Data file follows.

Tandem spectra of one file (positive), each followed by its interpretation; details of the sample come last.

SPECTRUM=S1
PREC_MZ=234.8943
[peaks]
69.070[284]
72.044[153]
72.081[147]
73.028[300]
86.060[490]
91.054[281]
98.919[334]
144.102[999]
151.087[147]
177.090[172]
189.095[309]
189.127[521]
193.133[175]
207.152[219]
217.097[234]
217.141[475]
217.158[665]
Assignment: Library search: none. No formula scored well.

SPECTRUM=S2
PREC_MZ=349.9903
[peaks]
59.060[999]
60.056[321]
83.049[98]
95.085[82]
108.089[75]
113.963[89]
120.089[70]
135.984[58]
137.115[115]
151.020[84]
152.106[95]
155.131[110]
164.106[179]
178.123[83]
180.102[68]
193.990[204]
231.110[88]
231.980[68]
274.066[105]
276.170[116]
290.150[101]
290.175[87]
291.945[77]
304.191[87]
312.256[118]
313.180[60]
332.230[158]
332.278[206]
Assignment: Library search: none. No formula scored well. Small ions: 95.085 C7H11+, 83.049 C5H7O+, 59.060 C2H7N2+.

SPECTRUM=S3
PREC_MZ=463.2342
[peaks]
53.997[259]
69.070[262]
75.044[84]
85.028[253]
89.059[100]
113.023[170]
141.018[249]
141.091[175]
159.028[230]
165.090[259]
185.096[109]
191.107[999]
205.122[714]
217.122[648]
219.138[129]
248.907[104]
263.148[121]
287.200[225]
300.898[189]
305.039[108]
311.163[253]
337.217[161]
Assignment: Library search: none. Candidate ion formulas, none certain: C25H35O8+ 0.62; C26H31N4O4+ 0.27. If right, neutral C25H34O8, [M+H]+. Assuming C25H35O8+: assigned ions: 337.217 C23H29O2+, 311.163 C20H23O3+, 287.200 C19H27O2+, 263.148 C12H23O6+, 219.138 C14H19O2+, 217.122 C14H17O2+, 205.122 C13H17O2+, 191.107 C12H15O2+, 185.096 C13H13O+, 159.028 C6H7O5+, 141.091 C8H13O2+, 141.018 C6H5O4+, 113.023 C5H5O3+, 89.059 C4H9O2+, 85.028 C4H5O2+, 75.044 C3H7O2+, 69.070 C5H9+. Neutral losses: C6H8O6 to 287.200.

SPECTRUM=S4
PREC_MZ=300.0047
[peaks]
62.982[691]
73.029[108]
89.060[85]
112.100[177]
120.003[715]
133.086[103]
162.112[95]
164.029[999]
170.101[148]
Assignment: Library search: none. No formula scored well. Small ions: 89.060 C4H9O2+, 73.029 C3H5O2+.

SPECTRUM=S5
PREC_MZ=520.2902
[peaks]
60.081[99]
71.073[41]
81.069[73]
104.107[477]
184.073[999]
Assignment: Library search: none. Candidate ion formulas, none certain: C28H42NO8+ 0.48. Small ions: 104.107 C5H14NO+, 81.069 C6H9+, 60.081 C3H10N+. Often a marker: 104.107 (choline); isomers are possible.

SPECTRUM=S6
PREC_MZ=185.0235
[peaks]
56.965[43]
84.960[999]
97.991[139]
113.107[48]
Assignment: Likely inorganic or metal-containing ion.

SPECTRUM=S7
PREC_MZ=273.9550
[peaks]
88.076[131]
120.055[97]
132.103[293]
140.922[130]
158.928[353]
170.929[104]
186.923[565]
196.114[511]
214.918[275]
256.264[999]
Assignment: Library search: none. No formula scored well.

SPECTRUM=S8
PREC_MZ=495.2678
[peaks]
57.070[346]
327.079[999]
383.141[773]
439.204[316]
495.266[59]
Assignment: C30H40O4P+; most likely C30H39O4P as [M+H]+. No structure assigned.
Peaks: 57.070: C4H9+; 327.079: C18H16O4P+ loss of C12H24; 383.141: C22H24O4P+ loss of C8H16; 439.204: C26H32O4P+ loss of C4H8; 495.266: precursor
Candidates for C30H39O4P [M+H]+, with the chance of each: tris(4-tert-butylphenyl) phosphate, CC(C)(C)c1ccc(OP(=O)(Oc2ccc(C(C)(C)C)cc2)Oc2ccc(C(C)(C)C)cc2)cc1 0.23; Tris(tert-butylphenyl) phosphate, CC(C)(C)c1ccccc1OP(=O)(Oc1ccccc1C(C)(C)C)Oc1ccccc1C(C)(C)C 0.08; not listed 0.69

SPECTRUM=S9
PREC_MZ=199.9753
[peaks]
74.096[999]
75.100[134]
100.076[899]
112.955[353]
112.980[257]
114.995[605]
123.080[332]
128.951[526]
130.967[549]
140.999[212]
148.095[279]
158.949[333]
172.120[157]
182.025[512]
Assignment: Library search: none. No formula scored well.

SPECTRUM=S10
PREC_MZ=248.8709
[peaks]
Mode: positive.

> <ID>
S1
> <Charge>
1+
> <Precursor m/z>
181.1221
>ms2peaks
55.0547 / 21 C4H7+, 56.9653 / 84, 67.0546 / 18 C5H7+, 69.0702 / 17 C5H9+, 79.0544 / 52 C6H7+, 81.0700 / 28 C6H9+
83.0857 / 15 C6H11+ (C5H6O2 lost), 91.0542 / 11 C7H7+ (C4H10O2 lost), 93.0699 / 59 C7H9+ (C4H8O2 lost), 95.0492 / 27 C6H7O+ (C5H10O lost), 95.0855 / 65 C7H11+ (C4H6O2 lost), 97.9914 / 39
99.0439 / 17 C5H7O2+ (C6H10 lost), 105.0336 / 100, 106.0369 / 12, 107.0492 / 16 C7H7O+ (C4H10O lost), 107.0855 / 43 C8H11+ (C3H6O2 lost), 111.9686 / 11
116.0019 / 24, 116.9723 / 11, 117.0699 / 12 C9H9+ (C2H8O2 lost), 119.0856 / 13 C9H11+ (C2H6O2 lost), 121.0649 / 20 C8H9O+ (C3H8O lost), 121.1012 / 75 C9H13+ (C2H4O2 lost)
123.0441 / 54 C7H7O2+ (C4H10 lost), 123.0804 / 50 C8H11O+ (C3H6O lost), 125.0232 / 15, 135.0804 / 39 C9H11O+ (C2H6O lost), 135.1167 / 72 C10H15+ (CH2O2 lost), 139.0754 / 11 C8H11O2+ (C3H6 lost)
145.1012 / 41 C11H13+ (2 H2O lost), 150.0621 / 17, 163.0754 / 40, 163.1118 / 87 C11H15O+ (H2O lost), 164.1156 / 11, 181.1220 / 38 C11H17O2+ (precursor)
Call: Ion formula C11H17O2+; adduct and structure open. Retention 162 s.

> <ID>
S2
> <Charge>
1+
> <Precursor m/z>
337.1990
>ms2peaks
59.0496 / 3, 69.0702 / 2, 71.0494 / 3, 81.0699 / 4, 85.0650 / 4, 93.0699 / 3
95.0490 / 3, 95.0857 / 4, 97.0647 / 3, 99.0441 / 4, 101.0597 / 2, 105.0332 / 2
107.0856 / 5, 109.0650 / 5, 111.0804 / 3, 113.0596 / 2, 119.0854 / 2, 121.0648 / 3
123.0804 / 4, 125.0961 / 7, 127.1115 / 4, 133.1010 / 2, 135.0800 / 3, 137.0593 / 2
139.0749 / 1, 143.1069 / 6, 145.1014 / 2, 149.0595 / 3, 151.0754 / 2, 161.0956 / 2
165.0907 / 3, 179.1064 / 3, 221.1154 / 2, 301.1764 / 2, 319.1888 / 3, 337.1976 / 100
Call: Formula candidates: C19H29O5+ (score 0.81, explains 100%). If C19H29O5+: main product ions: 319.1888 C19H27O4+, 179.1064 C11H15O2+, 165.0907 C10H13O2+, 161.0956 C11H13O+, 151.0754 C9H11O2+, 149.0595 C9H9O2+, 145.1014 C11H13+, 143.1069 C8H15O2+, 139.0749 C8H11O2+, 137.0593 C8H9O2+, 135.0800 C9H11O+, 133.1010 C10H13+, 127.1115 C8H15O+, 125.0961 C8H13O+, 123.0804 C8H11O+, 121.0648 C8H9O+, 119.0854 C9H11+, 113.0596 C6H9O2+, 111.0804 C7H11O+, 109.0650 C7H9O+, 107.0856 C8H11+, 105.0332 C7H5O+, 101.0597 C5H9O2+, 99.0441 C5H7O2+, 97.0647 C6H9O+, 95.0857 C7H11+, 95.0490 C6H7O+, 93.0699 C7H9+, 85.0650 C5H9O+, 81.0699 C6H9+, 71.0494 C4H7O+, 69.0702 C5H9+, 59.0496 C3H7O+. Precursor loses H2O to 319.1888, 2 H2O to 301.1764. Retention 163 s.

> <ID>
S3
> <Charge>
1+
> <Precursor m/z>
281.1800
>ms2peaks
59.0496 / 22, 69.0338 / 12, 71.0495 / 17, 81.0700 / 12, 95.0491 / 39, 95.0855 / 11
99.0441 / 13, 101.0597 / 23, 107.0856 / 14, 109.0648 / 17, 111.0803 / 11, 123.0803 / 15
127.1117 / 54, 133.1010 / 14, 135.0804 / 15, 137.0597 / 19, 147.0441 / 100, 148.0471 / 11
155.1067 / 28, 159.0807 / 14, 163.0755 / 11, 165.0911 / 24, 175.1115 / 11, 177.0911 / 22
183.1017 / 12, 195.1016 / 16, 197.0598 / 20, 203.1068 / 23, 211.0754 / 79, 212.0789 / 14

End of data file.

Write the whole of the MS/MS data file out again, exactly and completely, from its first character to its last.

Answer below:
Tandem spectra of one file (positive), each followed by its interpretation; details of the sample come last.

SPECTRUM=S1
PREC_MZ=234.8943
[peaks]
69.070[284]
72.044[153]
72.081[147]
73.028[300]
86.060[490]
91.054[281]
98.919[334]
144.102[999]
151.087[147]
177.090[172]
189.095[309]
189.127[521]
193.133[175]
207.152[219]
217.097[234]
217.141[475]
217.158[665]
Assignment: Library search: none. No formula scored well.

SPECTRUM=S2
PREC_MZ=349.9903
[peaks]
59.060[999]
60.056[321]
83.049[98]
95.085[82]
108.089[75]
113.963[89]
120.089[70]
135.984[58]
137.115[115]
151.020[84]
152.106[95]
155.131[110]
164.106[179]
178.123[83]
180.102[68]
193.990[204]
231.110[88]
231.980[68]
274.066[105]
276.170[116]
290.150[101]
290.175[87]
291.945[77]
304.191[87]
312.256[118]
313.180[60]
332.230[158]
332.278[206]
Assignment: Library search: none. No formula scored well. Small ions: 95.085 C7H11+, 83.049 C5H7O+, 59.060 C2H7N2+.

SPECTRUM=S3
PREC_MZ=463.2342
[peaks]
53.997[259]
69.070[262]
75.044[84]
85.028[253]
89.059[100]
113.023[170]
141.018[249]
141.091[175]
159.028[230]
165.090[259]
185.096[109]
191.107[999]
205.122[714]
217.122[648]
219.138[129]
248.907[104]
263.148[121]
287.200[225]
300.898[189]
305.039[108]
311.163[253]
337.217[161]
Assignment: Library search: none. Candidate ion formulas, none certain: C25H35O8+ 0.62; C26H31N4O4+ 0.27. If right, neutral C25H34O8, [M+H]+. Assuming C25H35O8+: assigned ions: 337.217 C23H29O2+, 311.163 C20H23O3+, 287.200 C19H27O2+, 263.148 C12H23O6+, 219.138 C14H19O2+, 217.122 C14H17O2+, 205.122 C13H17O2+, 191.107 C12H15O2+, 185.096 C13H13O+, 159.028 C6H7O5+, 141.091 C8H13O2+, 141.018 C6H5O4+, 113.023 C5H5O3+, 89.059 C4H9O2+, 85.028 C4H5O2+, 75.044 C3H7O2+, 69.070 C5H9+. Neutral losses: C6H8O6 to 287.200.

SPECTRUM=S4
PREC_MZ=300.0047
[peaks]
62.982[691]
73.029[108]
89.060[85]
112.100[177]
120.003[715]
133.086[103]
162.112[95]
164.029[999]
170.101[148]
Assignment: Library search: none. No formula scored well. Small ions: 89.060 C4H9O2+, 73.029 C3H5O2+.

SPECTRUM=S5
PREC_MZ=520.2902
[peaks]
60.081[99]
71.073[41]
81.069[73]
104.107[477]
184.073[999]
Assignment: Library search: none. Candidate ion formulas, none certain: C28H42NO8+ 0.48. Small ions: 104.107 C5H14NO+, 81.069 C6H9+, 60.081 C3H10N+. Often a marker: 104.107 (choline); isomers are possible.

SPECTRUM=S6
PREC_MZ=185.0235
[peaks]
56.965[43]
84.960[999]
97.991[139]
113.107[48]
Assignment: Likely inorganic or metal-containing ion.

SPECTRUM=S7
PREC_MZ=273.9550
[peaks]
88.076[131]
120.055[97]
132.103[293]
140.922[130]
158.928[353]
170.929[104]
186.923[565]
196.114[511]
214.918[275]
256.264[999]
Assignment: Library search: none. No formula scored well.

SPECTRUM=S8
PREC_MZ=495.2678
[peaks]
57.070[346]
327.079[999]
383.141[773]
439.204[316]
495.266[59]
Assignment: C30H40O4P+; most likely C30H39O4P as [M+H]+. No structure assigned.
Peaks: 57.070: C4H9+; 327.079: C18H16O4P+ loss of C12H24; 383.141: C22H24O4P+ loss of C8H16; 439.204: C26H32O4P+ loss of C4H8; 495.266: precursor
Candidates for C30H39O4P [M+H]+, with the chance of each: tris(4-tert-butylphenyl) phosphate, CC(C)(C)c1ccc(OP(=O)(Oc2ccc(C(C)(C)C)cc2)Oc2ccc(C(C)(C)C)cc2)cc1 0.23; Tris(tert-butylphenyl) phosphate, CC(C)(C)c1ccccc1OP(=O)(Oc1ccccc1C(C)(C)C)Oc1ccccc1C(C)(C)C 0.08; not listed 0.69

SPECTRUM=S9
PREC_MZ=199.9753
[peaks]
74.096[999]
75.100[134]
100.076[899]
112.955[353]
112.980[257]
114.995[605]
123.080[332]
128.951[526]
130.967[549]
140.999[212]
148.095[279]
158.949[333]
172.120[157]
182.025[512]
Assignment: Library search: none. No formula scored well.

SPECTRUM=S10
PREC_MZ=248.8709
[peaks]
Mode: positive.

> <ID>
S1
> <Charge>
1+
> <Precursor m/z>
181.1221
>ms2peaks
55.0547 / 21 C4H7+, 56.9653 / 84, 67.0546 / 18 C5H7+, 69.0702 / 17 C5H9+, 79.0544 / 52 C6H7+, 81.0700 / 28 C6H9+
83.0857 / 15 C6H11+ (C5H6O2 lost), 91.0542 / 11 C7H7+ (C4H10O2 lost), 93.0699 / 59 C7H9+ (C4H8O2 lost), 95.0492 / 27 C6H7O+ (C5H10O lost), 95.0855 / 65 C7H11+ (C4H6O2 lost), 97.9914 / 39
99.0439 / 17 C5H7O2+ (C6H10 lost), 105.0336 / 100, 106.0369 / 12, 107.0492 / 16 C7H7O+ (C4H10O lost), 107.0855 / 43 C8H11+ (C3H6O2 lost), 111.9686 / 11
116.0019 / 24, 116.9723 / 11, 117.0699 / 12 C9H9+ (C2H8O2 lost), 119.0856 / 13 C9H11+ (C2H6O2 lost), 121.0649 / 20 C8H9O+ (C3H8O lost), 121.1012 / 75 C9H13+ (C2H4O2 lost)
123.0441 / 54 C7H7O2+ (C4H10 lost), 123.0804 / 50 C8H11O+ (C3H6O lost), 125.0232 / 15, 135.0804 / 39 C9H11O+ (C2H6O lost), 135.1167 / 72 C10H15+ (CH2O2 lost), 139.0754 / 11 C8H11O2+ (C3H6 lost)
145.1012 / 41 C11H13+ (2 H2O lost), 150.0621 / 17, 163.0754 / 40, 163.1118 / 87 C11H15O+ (H2O lost), 164.1156 / 11, 181.1220 / 38 C11H17O2+ (precursor)
Call: Ion formula C11H17O2+; adduct and structure open. Retention 162 s.

> <ID>
S2
> <Charge>
1+
> <Precursor m/z>
337.1990
>ms2peaks
59.0496 / 3, 69.0702 / 2, 71.0494 / 3, 81.0699 / 4, 85.0650 / 4, 93.0699 / 3
95.0490 / 3, 95.0857 / 4, 97.0647 / 3, 99.0441 / 4, 101.0597 / 2, 105.0332 / 2
107.0856 / 5, 109.0650 / 5, 111.0804 / 3, 113.0596 / 2, 119.0854 / 2, 121.0648 / 3
123.0804 / 4, 125.0961 / 7, 127.1115 / 4, 133.1010 / 2, 135.0800 / 3, 137.0593 / 2
139.0749 / 1, 143.1069 / 6, 145.1014 / 2, 149.0595 / 3, 151.0754 / 2, 161.0956 / 2
165.0907 / 3, 179.1064 / 3, 221.1154 / 2, 301.1764 / 2, 319.1888 / 3, 337.1976 / 100
Call: Formula candidates: C19H29O5+ (score 0.81, explains 100%). If C19H29O5+: main product ions: 319.1888 C19H27O4+, 179.1064 C11H15O2+, 165.0907 C10H13O2+, 161.0956 C11H13O+, 151.0754 C9H11O2+, 149.0595 C9H9O2+, 145.1014 C11H13+, 143.1069 C8H15O2+, 139.0749 C8H11O2+, 137.0593 C8H9O2+, 135.0800 C9H11O+, 133.1010 C10H13+, 127.1115 C8H15O+, 125.0961 C8H13O+, 123.0804 C8H11O+, 121.0648 C8H9O+, 119.0854 C9H11+, 113.0596 C6H9O2+, 111.0804 C7H11O+, 109.0650 C7H9O+, 107.0856 C8H11+, 105.0332 C7H5O+, 101.0597 C5H9O2+, 99.0441 C5H7O2+, 97.0647 C6H9O+, 95.0857 C7H11+, 95.0490 C6H7O+, 93.0699 C7H9+, 85.0650 C5H9O+, 81.0699 C6H9+, 71.0494 C4H7O+, 69.0702 C5H9+, 59.0496 C3H7O+. Precursor loses H2O to 319.1888, 2 H2O to 301.1764. Retention 163 s.

> <ID>
S3
> <Charge>
1+
> <Precursor m/z>
281.1800
>ms2peaks
59.0496 / 22, 69.0338 / 12, 71.0495 / 17, 81.0700 / 12, 95.0491 / 39, 95.0855 / 11
99.0441 / 13, 101.0597 / 23, 107.0856 / 14, 109.0648 / 17, 111.0803 / 11, 123.0803 / 15
127.1117 / 54, 133.1010 / 14, 135.0804 / 15, 137.0597 / 19, 147.0441 / 100, 148.0471 / 11
155.1067 / 28, 159.0807 / 14, 163.0755 / 11, 165.0911 / 24, 175.1115 / 11, 177.0911 / 22
183.1017 / 12, 195.1016 / 16, 197.0598 / 20, 203.1068 / 23, 211.0754 / 79, 212.0789 / 14